Pediatric HealthSource: Urinary Tract Infections

Christina Ching, M.D.
Christina Ching, M.D.

Q: My daughter keeps crying and nothing I try is consoling her. I heard that babies get urinary tract infections. Could my daughter have one, and what can I do to prevent them?

A: There is a list of things that could cause infants to cry. Some common reasons include hunger, discomfort or simply just wanting to be held or to hold a favorite toy. Medical issues can also cause children to cry, and one of them may be a urinary tract infection (UTI).

UTIs account for more than 1 million pediatric visits each year, so parents should know the causes and symptoms and ways to prevent them. These infections are caused by bacteria along the urinary tract. For infants, bacteria may enter the urinary tract through having a dirty diaper or being wiped from back to front.

It may be challenging to spot UTIs because symptoms vary for each child, and unfortunately infants cannot tell you where it hurts. Symptoms that could represent a UTI include fever, visible blood in the urine, foul-smelling urine, irritability, vomiting and/or poor feeding.Some infants may not have specific symptoms and may simply act unwell.

Symptoms may look like other medical conditions, so parents should always consult their pediatrician for a diagnosis, which can be made by collecting a catheterized urine sample.If your child is diagnosed with a UTI, treatment may include antibiotics, pain relievers, a heating pad and an increase in fluids. The doctor may recommend seeing a specialist, such as a pediatric urologist.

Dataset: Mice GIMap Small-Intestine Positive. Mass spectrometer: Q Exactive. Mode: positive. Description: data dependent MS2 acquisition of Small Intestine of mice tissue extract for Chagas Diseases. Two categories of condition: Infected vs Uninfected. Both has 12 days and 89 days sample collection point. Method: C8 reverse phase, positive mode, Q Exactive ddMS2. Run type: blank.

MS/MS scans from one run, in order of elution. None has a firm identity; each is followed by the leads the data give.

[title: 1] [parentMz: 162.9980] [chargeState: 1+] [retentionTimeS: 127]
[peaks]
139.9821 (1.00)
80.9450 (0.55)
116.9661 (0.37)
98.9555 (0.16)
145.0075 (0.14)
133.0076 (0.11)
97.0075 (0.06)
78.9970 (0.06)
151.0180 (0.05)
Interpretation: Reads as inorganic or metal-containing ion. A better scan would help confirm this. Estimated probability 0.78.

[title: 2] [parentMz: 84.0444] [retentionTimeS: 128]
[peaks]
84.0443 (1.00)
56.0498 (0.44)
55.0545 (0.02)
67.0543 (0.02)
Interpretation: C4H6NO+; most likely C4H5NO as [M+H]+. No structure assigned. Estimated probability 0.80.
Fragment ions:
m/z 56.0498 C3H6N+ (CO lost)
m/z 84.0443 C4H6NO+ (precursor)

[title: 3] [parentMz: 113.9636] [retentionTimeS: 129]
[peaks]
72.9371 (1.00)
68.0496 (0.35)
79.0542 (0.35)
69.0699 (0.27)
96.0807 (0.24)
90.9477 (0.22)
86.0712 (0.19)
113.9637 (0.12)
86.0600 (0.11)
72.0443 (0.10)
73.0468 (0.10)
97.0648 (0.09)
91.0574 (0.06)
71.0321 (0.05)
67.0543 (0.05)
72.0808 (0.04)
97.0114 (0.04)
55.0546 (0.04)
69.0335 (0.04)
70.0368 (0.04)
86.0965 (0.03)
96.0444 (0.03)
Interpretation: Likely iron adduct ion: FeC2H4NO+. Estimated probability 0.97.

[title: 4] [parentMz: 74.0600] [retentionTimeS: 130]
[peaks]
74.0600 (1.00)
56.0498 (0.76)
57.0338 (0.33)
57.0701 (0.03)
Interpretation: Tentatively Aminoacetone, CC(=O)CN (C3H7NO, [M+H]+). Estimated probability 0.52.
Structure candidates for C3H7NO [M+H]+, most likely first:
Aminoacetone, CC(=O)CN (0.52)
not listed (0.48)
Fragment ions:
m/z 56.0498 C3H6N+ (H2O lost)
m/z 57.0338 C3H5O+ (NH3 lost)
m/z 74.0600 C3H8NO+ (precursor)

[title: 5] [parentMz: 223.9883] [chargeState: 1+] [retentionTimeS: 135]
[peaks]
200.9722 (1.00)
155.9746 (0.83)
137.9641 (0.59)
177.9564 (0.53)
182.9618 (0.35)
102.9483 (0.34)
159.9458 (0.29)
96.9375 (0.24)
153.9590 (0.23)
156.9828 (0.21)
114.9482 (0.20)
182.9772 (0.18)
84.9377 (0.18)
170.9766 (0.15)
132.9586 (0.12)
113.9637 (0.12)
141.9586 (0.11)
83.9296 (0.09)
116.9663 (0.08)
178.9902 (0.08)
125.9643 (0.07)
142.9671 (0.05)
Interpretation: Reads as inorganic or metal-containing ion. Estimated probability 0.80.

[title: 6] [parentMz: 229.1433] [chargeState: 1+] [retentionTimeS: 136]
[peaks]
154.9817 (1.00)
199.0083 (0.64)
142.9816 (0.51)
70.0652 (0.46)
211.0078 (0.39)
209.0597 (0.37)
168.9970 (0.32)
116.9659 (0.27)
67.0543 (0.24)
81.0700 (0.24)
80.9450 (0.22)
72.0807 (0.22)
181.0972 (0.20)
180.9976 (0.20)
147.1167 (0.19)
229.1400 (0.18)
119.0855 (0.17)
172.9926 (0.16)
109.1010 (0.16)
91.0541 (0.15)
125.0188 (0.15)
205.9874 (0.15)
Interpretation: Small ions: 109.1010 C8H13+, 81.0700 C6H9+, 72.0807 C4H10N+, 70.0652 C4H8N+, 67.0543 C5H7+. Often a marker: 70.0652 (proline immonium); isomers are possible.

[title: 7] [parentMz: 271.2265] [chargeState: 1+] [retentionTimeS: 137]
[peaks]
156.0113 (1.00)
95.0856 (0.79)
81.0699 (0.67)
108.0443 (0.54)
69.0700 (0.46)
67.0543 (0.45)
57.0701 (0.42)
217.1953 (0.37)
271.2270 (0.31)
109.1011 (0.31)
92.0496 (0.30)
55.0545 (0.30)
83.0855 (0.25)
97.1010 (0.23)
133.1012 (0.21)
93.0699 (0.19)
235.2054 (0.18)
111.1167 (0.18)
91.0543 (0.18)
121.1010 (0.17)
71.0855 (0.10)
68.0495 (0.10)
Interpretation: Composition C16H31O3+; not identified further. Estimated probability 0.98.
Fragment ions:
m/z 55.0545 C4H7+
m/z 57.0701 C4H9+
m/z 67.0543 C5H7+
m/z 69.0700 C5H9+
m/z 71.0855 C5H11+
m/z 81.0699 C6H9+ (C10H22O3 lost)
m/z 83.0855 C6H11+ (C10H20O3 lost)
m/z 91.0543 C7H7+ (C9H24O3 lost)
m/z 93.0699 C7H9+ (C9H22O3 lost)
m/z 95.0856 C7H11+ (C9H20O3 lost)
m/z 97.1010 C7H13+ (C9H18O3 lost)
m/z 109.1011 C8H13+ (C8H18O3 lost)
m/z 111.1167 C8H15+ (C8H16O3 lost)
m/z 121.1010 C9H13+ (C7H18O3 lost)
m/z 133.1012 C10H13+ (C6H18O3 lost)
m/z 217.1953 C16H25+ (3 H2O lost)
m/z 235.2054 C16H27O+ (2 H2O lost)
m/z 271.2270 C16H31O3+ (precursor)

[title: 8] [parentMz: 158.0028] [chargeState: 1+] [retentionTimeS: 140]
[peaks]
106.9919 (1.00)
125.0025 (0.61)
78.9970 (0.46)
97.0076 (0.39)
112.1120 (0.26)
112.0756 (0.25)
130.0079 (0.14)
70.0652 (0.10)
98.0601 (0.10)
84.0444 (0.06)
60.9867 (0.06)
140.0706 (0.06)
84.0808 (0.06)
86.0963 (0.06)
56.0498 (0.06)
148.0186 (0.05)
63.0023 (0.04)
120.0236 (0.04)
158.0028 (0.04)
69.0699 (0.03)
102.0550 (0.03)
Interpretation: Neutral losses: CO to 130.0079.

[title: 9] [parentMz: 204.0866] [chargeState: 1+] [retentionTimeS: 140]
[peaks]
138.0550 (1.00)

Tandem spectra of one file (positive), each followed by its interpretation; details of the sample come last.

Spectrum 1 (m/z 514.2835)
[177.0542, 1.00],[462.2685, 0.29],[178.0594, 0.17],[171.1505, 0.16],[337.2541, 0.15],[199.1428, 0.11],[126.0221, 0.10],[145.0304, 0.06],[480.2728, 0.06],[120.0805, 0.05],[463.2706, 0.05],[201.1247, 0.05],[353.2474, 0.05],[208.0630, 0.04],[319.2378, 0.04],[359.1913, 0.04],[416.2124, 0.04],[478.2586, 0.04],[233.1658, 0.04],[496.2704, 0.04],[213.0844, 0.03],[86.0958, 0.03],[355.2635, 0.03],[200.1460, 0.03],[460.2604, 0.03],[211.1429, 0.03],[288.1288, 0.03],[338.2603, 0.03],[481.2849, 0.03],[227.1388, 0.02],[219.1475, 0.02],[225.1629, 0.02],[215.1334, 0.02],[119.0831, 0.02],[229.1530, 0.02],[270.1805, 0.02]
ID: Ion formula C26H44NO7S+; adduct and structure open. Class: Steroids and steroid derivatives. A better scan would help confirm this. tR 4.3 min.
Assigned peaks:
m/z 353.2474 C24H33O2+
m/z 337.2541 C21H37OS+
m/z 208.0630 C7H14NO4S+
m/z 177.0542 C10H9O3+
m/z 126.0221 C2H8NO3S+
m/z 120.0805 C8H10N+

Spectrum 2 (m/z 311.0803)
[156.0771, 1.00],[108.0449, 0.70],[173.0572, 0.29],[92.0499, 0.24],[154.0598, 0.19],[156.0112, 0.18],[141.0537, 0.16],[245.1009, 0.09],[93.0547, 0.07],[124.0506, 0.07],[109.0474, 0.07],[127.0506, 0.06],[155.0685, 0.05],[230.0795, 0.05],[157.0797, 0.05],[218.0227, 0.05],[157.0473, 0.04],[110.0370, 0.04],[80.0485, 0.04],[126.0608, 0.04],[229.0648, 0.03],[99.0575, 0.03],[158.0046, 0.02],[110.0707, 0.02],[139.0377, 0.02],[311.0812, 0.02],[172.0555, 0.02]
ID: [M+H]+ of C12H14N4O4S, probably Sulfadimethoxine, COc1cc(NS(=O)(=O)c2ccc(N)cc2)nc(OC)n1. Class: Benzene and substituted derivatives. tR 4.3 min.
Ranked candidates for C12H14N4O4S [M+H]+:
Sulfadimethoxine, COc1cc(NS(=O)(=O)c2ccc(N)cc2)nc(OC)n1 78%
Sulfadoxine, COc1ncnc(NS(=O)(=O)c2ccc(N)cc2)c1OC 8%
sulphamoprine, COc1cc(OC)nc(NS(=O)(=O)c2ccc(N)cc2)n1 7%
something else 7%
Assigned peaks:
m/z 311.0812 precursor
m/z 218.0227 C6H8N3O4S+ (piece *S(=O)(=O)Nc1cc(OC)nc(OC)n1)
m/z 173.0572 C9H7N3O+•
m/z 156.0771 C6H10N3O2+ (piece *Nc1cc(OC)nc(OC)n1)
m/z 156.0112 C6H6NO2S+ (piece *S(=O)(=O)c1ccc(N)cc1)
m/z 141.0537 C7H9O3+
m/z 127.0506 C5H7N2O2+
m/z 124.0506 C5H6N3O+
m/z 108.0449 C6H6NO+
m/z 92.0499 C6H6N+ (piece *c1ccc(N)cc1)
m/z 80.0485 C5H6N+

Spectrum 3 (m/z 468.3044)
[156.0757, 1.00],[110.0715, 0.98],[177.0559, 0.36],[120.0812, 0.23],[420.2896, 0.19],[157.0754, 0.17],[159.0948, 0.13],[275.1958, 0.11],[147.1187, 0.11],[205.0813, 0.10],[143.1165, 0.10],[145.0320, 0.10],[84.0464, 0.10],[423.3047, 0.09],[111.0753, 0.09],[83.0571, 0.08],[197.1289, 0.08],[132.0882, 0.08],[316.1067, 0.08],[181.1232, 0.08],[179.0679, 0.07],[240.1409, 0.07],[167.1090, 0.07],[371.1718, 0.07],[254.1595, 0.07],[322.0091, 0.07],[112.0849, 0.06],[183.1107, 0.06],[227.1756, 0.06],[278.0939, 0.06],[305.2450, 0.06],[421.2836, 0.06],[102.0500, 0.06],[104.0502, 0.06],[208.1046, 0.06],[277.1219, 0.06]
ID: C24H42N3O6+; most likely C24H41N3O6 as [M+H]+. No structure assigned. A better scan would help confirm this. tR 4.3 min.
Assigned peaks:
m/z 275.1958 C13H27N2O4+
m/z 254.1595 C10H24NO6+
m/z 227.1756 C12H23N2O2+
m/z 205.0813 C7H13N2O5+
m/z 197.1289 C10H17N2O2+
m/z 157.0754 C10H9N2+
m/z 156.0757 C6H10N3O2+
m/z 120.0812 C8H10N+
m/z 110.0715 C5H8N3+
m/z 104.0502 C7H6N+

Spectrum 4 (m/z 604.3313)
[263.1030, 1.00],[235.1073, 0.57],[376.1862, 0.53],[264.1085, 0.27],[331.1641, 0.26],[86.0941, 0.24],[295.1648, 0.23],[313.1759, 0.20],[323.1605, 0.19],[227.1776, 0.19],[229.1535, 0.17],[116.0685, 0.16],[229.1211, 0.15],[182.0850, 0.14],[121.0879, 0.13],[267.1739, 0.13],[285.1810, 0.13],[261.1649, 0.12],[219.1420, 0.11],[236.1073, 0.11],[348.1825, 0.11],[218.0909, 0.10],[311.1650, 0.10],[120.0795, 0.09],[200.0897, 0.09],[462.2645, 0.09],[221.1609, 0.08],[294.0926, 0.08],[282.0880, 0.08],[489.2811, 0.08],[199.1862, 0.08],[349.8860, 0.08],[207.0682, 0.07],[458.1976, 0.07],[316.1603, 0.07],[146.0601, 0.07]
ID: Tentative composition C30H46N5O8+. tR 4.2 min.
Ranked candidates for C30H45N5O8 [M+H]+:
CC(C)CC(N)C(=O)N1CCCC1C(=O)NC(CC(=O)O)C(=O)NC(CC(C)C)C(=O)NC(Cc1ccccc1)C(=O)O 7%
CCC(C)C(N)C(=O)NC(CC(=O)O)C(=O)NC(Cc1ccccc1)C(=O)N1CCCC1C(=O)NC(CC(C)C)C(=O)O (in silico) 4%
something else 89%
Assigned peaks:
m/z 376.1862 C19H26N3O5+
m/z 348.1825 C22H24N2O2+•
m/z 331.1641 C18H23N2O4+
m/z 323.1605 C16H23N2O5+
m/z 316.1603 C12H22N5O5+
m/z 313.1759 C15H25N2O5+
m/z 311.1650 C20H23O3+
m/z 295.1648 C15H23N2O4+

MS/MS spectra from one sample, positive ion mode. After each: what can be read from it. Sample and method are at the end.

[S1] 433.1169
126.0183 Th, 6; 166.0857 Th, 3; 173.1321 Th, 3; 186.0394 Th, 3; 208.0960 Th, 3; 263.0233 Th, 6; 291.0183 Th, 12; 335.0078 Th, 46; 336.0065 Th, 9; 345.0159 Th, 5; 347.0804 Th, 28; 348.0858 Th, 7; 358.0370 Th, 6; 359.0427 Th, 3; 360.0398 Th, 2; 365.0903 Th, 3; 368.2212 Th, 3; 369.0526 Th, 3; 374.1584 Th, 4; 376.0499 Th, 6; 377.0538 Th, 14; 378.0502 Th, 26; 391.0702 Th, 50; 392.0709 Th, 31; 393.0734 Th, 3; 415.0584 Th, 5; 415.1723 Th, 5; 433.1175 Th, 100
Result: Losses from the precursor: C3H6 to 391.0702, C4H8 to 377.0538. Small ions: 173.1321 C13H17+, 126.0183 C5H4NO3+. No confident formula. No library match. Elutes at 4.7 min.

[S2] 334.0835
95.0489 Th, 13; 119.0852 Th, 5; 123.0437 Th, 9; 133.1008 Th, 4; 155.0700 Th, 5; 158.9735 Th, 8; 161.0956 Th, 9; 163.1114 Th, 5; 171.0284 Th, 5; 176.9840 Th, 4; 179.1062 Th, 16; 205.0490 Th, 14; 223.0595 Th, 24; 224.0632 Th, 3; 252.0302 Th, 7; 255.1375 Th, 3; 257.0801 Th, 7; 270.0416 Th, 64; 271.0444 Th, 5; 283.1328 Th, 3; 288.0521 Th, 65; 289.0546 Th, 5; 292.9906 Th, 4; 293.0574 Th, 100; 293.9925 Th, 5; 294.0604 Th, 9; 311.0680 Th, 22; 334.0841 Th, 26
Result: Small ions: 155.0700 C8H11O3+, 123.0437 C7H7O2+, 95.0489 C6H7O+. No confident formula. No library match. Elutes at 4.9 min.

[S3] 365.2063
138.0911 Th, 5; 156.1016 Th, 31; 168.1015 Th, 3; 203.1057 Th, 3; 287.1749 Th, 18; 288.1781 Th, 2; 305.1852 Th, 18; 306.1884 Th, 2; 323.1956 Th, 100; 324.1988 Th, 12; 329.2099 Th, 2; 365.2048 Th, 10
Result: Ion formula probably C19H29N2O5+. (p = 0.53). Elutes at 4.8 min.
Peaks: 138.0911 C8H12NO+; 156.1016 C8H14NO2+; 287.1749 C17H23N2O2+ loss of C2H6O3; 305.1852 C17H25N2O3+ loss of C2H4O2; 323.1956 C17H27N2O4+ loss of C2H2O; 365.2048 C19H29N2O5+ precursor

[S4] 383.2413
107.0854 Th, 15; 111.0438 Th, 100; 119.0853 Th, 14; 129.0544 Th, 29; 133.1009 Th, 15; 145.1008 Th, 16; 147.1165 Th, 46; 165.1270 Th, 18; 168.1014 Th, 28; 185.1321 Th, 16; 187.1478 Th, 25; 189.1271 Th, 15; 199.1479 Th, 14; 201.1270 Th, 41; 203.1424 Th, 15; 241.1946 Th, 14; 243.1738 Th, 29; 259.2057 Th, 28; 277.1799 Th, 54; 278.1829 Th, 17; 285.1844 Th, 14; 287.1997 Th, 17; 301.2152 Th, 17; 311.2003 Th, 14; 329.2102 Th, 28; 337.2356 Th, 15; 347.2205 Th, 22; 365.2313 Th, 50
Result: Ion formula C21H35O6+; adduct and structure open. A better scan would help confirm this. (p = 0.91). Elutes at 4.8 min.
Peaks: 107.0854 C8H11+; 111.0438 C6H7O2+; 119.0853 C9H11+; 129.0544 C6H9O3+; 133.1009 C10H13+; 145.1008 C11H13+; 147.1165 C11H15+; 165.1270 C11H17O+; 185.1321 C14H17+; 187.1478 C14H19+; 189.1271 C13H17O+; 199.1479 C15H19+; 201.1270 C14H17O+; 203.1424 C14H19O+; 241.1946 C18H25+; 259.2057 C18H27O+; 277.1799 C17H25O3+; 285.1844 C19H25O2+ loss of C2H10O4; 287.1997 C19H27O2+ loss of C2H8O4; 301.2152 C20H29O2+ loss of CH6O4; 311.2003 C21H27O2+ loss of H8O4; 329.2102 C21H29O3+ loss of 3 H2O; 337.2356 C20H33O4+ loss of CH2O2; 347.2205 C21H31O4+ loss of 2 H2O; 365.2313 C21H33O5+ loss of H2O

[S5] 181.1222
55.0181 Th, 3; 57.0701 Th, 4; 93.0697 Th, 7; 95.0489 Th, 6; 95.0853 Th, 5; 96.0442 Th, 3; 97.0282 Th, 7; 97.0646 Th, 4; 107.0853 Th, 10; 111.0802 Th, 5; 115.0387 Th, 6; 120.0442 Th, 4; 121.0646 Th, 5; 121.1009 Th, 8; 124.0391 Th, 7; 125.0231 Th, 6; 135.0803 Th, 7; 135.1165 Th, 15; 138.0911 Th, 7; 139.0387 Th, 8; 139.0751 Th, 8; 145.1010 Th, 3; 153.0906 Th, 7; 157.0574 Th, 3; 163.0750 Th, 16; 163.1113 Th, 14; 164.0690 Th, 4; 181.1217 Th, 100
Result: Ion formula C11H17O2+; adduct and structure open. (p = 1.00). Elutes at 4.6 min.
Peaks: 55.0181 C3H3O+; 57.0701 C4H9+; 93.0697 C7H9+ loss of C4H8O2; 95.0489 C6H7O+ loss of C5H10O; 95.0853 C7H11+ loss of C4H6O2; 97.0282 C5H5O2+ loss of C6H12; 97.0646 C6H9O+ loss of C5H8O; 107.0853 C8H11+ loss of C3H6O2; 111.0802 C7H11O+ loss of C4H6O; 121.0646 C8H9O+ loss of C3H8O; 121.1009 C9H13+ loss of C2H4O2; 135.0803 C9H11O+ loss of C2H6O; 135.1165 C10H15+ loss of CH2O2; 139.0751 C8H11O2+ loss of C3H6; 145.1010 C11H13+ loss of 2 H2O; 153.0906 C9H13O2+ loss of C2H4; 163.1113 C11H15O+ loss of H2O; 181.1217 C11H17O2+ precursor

Not all UTIs are preventable, but regular urination, proper hydration and the maintenance of proper hygiene can help. Parents can help protect their child by knowing the signs of a UTI, seeking quick treatment and taking measures to prevent them in the future.

Always consult your child's pediatrician concerning your child's health.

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Christina Ching, M.D., is a urologist at Nationwide Children's Hospital.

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Preventing UTIs

While UTIs are most common in babies younger than 12 months, they can affect children of any age. All parents should know:

  • Some conditions put babies and children at higher risk. These includeconstipation, abnormalities of the urinary tract and neurological conditions where the bladder doesn't empty properly.
  • Babies and young children can't tell you about their discomfort. It is important to pay attention to a fever without an obvious source and the urinary habits of your child to notice any abnormal patterns.
  • UTIs are more common in girls. To prevent a UTI, encourage your daughter to wipe from front to back to reduce the spread of germs.